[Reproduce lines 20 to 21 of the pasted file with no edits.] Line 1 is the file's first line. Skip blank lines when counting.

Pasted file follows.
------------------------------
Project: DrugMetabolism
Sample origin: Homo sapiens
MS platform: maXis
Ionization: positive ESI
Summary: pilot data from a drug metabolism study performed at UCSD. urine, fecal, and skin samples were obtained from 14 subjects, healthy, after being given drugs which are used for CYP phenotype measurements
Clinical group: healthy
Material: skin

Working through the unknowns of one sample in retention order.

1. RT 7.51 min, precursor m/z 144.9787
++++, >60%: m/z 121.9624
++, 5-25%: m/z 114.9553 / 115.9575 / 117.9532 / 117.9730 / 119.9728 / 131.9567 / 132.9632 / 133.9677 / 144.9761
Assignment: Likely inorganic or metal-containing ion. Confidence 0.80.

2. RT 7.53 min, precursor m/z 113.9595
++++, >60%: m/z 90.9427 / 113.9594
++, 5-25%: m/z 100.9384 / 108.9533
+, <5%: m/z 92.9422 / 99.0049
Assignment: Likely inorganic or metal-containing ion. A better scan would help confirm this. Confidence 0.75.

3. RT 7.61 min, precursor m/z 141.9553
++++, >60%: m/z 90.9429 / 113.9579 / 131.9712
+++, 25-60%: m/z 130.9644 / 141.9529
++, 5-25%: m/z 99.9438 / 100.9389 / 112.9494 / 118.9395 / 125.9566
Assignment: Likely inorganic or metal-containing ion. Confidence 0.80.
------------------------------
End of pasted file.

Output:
+++, 25-60%: m/z 130.9644 / 141.9529
++, 5-25%: m/z 99.9438 / 100.9389 / 112.9494 / 118.9395 / 125.9566